Working at a bookstore comes with certain perks, like coming across the Advance Reader’s copy of a book by one of your favourite authors, months before it will be available to the general public. While I knew that a book was in the works, I was slightly stunned and overly excited when Armistead Maupin’s Michael Tolliver Lives was dropped in my path. The book is a sequel – of sorts – to his well-known Tales of the City series.
I had mainlined all of Maupin’s Tales during one trimester while I was a student. They chronicle the unlikely and endearing adventures of an ‘alternative’ group of friends that form a sort of family during the seventies in San Francisco, at 28 Barbary Lane. The story was originally written as a serial for a newspaper, which explains the short chapters, regular cliffhangers and fast pace. The feel for dialogue was amazing, and the easy writing style made for breathless reading. In later books, the style evolved into a more regular ‘novel’ format, though the events were still charmingly farfetched.
The odd part of my reading experience was that I saw one episode of the television series (produced in 1993) beforehand – the one based on the first book – and carried the cast over to the literary mindscape. For me Anna Madrigal, the lovable landlady with a secret, was and always will be Olympia Dukakis. The actors fused with the characters in my mind. Therefore I could only accept it with some resentment when some of the parts were recast for later series… which neatly brings me to Michael Tolliver. In the previous books, he was a major point of identification for any gay man, sixties-born or not, looking for love in all the wrong places. I wanted to be him and date him at the same time. Which possibly means I was a bit messed up.
When we last left him, about twenty years ago, Michael was HIV+ and things did not look good. Many readers assumed he wasn’t long for this world. However, when I stated this concern on a message board at the Barbary Lane website (now offline), I was rapped on the knuckles for this by the webmaster. I had assumed that Michael lived a bit too far in the past to survive long enough to benefit from new AIDS treatments, but as it turns out, I am now quite officially wrong. And I am happy to be so, because it means that Michael Tolliver Lives!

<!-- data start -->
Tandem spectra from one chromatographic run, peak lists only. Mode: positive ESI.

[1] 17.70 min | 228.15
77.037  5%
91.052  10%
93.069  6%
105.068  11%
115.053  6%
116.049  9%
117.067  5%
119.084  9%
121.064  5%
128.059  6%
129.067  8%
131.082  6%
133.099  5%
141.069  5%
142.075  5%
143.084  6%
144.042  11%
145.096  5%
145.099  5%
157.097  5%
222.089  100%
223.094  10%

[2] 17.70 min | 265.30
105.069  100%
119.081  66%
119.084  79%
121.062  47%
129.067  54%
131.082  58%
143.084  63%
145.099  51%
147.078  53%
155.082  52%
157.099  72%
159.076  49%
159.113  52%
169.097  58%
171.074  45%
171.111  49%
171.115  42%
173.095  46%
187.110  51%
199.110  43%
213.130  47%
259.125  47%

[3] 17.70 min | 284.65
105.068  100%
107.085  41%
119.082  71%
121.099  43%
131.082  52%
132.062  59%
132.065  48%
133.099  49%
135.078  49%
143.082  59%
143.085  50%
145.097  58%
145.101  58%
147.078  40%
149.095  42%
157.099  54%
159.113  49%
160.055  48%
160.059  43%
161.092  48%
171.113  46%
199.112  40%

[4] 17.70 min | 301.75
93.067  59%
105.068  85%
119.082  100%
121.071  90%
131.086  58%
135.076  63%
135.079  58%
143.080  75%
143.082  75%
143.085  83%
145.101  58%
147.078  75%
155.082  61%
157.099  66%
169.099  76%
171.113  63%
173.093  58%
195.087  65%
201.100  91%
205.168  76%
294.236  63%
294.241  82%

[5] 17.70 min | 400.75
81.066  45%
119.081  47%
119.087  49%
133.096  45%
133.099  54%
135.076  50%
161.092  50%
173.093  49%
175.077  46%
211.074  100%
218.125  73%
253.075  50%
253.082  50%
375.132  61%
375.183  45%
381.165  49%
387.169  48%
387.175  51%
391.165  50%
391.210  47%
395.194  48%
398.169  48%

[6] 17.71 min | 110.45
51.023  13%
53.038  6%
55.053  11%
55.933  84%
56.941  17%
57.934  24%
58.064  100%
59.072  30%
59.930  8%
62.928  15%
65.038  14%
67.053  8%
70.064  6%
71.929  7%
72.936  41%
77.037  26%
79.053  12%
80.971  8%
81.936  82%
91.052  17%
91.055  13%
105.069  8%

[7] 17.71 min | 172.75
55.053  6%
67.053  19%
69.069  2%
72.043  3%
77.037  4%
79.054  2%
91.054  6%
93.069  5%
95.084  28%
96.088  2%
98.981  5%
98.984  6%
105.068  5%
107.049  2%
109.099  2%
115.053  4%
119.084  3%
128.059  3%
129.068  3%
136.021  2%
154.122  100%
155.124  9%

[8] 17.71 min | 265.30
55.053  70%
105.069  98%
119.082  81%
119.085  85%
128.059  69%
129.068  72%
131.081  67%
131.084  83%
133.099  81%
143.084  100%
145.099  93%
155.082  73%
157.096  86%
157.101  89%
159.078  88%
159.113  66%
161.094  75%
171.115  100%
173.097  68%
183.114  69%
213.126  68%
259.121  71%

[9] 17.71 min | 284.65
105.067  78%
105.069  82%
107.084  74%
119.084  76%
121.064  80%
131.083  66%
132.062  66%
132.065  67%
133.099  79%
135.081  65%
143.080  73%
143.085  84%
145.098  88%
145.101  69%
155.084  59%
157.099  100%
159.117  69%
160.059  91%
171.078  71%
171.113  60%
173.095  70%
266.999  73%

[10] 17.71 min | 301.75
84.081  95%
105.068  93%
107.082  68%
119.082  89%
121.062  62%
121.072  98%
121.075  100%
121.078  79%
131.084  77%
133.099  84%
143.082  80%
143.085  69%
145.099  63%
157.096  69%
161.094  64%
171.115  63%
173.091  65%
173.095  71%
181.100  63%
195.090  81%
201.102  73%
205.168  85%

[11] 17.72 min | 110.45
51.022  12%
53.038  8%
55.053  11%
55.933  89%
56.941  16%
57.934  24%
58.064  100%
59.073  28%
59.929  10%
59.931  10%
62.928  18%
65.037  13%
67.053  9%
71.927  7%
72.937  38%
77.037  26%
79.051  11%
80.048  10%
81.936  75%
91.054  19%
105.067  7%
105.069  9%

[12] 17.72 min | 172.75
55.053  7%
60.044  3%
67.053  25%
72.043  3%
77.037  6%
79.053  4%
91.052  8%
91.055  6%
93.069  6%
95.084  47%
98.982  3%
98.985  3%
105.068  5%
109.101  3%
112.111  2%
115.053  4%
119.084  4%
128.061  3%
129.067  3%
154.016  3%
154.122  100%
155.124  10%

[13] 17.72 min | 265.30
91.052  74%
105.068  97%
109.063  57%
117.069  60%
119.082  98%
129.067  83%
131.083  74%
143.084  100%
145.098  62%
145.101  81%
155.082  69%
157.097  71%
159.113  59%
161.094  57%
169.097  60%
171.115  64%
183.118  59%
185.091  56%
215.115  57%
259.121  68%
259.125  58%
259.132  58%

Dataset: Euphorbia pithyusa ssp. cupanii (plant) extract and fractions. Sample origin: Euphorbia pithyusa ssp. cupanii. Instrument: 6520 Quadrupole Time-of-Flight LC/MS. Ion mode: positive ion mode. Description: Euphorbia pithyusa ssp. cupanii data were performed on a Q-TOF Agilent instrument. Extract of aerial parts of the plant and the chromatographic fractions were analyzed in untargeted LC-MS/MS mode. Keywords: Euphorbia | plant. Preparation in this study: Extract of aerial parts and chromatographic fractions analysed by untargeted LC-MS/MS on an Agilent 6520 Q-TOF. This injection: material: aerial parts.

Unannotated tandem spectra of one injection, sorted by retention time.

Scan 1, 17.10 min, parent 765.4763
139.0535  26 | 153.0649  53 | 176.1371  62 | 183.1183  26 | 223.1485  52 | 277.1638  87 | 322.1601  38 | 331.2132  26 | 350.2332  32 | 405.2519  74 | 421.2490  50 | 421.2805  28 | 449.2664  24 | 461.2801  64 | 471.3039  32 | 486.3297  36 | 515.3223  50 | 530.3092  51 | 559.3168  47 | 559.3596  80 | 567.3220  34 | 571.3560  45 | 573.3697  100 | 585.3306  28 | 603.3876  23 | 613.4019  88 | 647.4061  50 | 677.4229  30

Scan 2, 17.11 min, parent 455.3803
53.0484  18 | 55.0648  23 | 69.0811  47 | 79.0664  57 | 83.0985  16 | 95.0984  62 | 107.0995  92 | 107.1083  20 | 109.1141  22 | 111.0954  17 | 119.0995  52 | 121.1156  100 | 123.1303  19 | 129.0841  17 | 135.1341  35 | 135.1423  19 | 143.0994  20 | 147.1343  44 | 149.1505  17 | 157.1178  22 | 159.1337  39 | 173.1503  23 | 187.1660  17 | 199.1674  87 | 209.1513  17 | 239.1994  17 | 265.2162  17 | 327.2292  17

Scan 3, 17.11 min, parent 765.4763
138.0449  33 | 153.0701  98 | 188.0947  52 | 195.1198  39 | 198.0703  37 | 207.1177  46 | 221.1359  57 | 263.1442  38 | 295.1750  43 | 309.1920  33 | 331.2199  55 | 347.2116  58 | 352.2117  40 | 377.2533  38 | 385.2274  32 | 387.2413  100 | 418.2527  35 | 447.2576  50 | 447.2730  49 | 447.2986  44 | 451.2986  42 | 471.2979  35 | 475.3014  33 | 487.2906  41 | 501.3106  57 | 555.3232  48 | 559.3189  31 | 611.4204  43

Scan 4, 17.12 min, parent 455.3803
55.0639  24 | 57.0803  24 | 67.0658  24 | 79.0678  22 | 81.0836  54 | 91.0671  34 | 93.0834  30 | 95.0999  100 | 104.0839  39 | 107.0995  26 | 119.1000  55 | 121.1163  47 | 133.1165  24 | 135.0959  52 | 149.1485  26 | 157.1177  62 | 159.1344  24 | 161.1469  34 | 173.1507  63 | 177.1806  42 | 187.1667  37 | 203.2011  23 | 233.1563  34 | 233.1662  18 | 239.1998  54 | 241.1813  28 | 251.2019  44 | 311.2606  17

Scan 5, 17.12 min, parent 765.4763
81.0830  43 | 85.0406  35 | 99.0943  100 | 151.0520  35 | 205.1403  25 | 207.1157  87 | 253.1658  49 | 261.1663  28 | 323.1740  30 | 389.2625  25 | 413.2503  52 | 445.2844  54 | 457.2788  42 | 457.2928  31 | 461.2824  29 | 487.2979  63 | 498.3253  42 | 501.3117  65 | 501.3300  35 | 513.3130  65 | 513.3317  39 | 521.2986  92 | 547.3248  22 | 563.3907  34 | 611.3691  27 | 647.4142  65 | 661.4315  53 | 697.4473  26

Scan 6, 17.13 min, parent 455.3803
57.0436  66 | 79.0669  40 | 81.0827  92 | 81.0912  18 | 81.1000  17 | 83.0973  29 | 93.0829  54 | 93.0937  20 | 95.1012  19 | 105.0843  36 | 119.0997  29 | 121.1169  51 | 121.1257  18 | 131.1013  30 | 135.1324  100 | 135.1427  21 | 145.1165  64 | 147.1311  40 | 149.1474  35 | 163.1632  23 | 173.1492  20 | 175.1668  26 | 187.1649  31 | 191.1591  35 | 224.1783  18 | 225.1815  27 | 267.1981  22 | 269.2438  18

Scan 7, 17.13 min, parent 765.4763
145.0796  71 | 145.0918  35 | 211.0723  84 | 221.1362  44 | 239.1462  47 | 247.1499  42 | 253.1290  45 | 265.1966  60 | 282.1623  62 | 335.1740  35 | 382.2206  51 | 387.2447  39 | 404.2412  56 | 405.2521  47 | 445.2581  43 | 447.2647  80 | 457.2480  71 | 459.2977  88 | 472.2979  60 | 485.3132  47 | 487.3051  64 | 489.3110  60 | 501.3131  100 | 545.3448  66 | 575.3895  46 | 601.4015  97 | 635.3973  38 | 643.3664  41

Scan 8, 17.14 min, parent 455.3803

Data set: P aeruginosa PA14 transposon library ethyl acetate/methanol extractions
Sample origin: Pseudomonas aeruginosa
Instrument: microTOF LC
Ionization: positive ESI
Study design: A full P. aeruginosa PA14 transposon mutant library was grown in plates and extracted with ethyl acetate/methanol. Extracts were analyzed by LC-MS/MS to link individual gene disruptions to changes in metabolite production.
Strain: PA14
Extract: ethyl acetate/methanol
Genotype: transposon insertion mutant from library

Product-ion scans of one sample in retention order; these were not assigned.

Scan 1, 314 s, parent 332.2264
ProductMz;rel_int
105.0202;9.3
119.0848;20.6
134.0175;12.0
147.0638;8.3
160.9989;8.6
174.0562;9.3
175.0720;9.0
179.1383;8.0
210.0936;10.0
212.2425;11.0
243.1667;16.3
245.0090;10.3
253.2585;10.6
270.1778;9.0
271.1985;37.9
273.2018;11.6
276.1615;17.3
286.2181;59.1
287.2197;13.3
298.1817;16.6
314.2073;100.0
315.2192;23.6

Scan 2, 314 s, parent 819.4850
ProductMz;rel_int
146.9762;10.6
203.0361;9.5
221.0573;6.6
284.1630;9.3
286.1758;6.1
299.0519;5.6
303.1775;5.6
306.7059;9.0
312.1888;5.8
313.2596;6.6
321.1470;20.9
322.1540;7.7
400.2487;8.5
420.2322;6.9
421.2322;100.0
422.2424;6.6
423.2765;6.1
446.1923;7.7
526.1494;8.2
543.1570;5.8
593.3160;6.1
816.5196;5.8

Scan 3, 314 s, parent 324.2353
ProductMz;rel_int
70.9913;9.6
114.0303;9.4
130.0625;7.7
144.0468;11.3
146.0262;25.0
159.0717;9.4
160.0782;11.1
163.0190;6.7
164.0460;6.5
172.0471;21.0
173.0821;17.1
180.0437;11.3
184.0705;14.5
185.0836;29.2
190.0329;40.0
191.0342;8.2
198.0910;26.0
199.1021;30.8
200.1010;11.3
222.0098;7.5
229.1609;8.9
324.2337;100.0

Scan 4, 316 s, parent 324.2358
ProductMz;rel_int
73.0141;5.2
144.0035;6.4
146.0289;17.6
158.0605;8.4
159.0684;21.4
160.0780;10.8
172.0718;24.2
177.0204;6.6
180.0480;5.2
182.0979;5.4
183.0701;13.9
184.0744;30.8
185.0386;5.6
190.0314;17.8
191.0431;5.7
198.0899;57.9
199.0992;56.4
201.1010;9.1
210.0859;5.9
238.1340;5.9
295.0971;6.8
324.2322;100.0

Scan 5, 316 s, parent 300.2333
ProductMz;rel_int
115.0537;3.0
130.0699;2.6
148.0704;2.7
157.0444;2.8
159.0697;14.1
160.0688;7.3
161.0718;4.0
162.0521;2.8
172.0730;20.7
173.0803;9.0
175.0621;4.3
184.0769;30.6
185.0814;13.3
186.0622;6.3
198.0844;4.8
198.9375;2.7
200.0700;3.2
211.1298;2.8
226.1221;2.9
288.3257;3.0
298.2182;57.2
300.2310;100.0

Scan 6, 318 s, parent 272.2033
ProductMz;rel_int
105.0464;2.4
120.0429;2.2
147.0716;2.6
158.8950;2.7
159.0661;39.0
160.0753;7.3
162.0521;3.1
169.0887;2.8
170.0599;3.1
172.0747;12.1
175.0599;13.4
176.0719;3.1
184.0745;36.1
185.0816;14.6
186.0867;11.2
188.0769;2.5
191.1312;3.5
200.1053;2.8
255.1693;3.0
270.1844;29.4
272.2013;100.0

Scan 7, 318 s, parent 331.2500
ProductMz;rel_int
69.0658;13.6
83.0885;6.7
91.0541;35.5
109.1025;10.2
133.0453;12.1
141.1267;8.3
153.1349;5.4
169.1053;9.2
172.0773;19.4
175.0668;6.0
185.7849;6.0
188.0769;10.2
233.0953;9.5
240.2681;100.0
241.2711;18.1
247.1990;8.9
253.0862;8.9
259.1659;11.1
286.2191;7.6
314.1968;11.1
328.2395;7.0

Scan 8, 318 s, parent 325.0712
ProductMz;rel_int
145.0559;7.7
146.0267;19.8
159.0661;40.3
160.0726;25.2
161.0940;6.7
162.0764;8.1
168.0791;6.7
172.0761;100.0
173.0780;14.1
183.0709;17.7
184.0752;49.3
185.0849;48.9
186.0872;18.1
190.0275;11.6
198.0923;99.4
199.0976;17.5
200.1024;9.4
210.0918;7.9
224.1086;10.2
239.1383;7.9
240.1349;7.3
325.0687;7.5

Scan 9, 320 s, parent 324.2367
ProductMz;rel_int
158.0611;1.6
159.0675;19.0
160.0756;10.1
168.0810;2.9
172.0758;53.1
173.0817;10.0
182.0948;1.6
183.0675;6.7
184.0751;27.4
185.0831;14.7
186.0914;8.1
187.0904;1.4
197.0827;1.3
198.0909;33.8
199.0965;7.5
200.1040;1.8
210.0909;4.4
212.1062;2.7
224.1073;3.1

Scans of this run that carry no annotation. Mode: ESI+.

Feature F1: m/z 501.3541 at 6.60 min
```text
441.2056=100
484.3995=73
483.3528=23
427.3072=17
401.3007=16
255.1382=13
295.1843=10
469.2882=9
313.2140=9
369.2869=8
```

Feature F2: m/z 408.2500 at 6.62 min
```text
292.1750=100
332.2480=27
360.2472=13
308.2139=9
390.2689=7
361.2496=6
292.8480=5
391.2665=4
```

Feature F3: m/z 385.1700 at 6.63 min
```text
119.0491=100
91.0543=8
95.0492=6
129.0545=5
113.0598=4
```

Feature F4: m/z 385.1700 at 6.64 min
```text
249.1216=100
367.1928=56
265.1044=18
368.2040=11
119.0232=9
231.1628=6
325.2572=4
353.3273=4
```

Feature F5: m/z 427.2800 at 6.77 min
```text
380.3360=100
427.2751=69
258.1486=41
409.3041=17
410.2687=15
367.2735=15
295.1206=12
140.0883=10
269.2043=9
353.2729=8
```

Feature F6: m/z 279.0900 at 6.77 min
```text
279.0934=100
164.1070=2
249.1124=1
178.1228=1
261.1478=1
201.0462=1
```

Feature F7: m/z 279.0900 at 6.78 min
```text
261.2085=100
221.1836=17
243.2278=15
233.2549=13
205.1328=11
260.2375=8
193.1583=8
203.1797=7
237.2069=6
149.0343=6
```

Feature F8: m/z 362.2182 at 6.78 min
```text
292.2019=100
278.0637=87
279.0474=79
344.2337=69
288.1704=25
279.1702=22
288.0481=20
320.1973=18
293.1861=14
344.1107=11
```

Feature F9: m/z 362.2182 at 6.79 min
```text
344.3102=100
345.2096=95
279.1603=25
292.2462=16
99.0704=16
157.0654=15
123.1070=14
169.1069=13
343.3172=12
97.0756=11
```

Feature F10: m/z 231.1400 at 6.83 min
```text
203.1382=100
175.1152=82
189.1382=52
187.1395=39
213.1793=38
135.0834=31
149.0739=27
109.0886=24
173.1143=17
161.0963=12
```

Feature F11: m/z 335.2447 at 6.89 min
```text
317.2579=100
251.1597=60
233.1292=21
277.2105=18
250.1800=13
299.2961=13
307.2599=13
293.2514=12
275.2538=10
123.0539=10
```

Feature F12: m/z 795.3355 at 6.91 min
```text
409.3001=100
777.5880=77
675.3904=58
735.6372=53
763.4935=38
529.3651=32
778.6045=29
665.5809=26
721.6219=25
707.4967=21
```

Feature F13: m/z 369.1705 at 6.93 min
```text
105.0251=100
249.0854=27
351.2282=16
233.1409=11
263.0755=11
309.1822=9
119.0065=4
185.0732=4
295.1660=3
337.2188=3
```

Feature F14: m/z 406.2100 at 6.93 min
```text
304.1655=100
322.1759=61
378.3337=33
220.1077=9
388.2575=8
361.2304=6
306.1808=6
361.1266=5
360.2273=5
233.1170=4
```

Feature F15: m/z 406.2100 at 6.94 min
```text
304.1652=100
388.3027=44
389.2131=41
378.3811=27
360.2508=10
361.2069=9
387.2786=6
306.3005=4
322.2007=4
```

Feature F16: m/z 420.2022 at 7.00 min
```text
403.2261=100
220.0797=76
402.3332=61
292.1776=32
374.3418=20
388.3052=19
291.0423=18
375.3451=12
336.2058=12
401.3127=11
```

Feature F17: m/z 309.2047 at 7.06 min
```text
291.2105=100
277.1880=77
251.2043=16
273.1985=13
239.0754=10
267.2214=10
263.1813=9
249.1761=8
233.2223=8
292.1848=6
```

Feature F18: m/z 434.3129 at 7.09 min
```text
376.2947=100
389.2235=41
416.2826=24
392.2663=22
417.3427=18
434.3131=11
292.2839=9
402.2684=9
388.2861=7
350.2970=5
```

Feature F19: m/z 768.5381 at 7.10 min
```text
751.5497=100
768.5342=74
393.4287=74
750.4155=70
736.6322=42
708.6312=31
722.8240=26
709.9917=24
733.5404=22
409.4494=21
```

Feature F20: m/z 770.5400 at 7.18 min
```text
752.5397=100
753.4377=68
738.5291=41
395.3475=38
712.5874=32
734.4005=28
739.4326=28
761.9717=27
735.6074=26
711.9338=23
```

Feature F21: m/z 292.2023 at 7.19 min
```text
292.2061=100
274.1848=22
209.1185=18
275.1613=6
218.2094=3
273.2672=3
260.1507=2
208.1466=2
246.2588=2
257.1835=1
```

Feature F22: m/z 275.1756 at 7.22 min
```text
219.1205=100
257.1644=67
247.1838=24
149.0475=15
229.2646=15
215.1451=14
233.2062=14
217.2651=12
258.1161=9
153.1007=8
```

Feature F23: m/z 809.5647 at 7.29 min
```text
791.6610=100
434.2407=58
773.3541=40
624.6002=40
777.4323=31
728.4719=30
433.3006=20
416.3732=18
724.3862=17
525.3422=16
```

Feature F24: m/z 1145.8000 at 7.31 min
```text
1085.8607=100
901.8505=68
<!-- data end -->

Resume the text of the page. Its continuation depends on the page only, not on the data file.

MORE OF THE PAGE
The character has aged as much in years as the books have, putting him in the 50+ bracket. The lover we left him with was lost and now we find him in a May-December romance, having to deal with the impending death of his birth mother, the ill health of his ‘adoptive’ mother and with his religious sibling. Most of the old cast is present or mentioned and feels comfortingly familiar, like old friends rediscovered. But this is very much Michael’s story. For the first time we find ourselves right in Michael’s mind, since the book is told in first-person perspective. For lovers of the original series, this is disorienting for a moment, as – in combination with him having aged – it makes him feel like a different character. It is not a big deviation for Maupin, however, as both of his most recent books ( Maybe the Moon and The Night Listener ) were written in first-person narrative. The tone and mood also carry over from his recent work: wry, melancholic and sweet, without being saccharine. As with The Night Listener, it’s hard to keep from wondering how many autobiographical elements have found their way into the story.
As for what actually happens: unlike the previous books, this one is more of a character study than a wacky rollercoaster ride of events; no cannibalistic cults to be found here. There are thoughts about family (the one we are born with and the one we choose) and other big issues: love, aging, death. If that makes it sound downbeat, well, it isn’t really. As the title suggests, Michael is just very much aware and grateful that he is Alive.
The dialogue flows easily as always and you will feel sad at how fast you ripped through the book. It seems unlikely there will be more forthcoming about this little family, unless retirement homes and Zimmer frames are involved. But as Michael Tolliver has learned: hope springs eternal.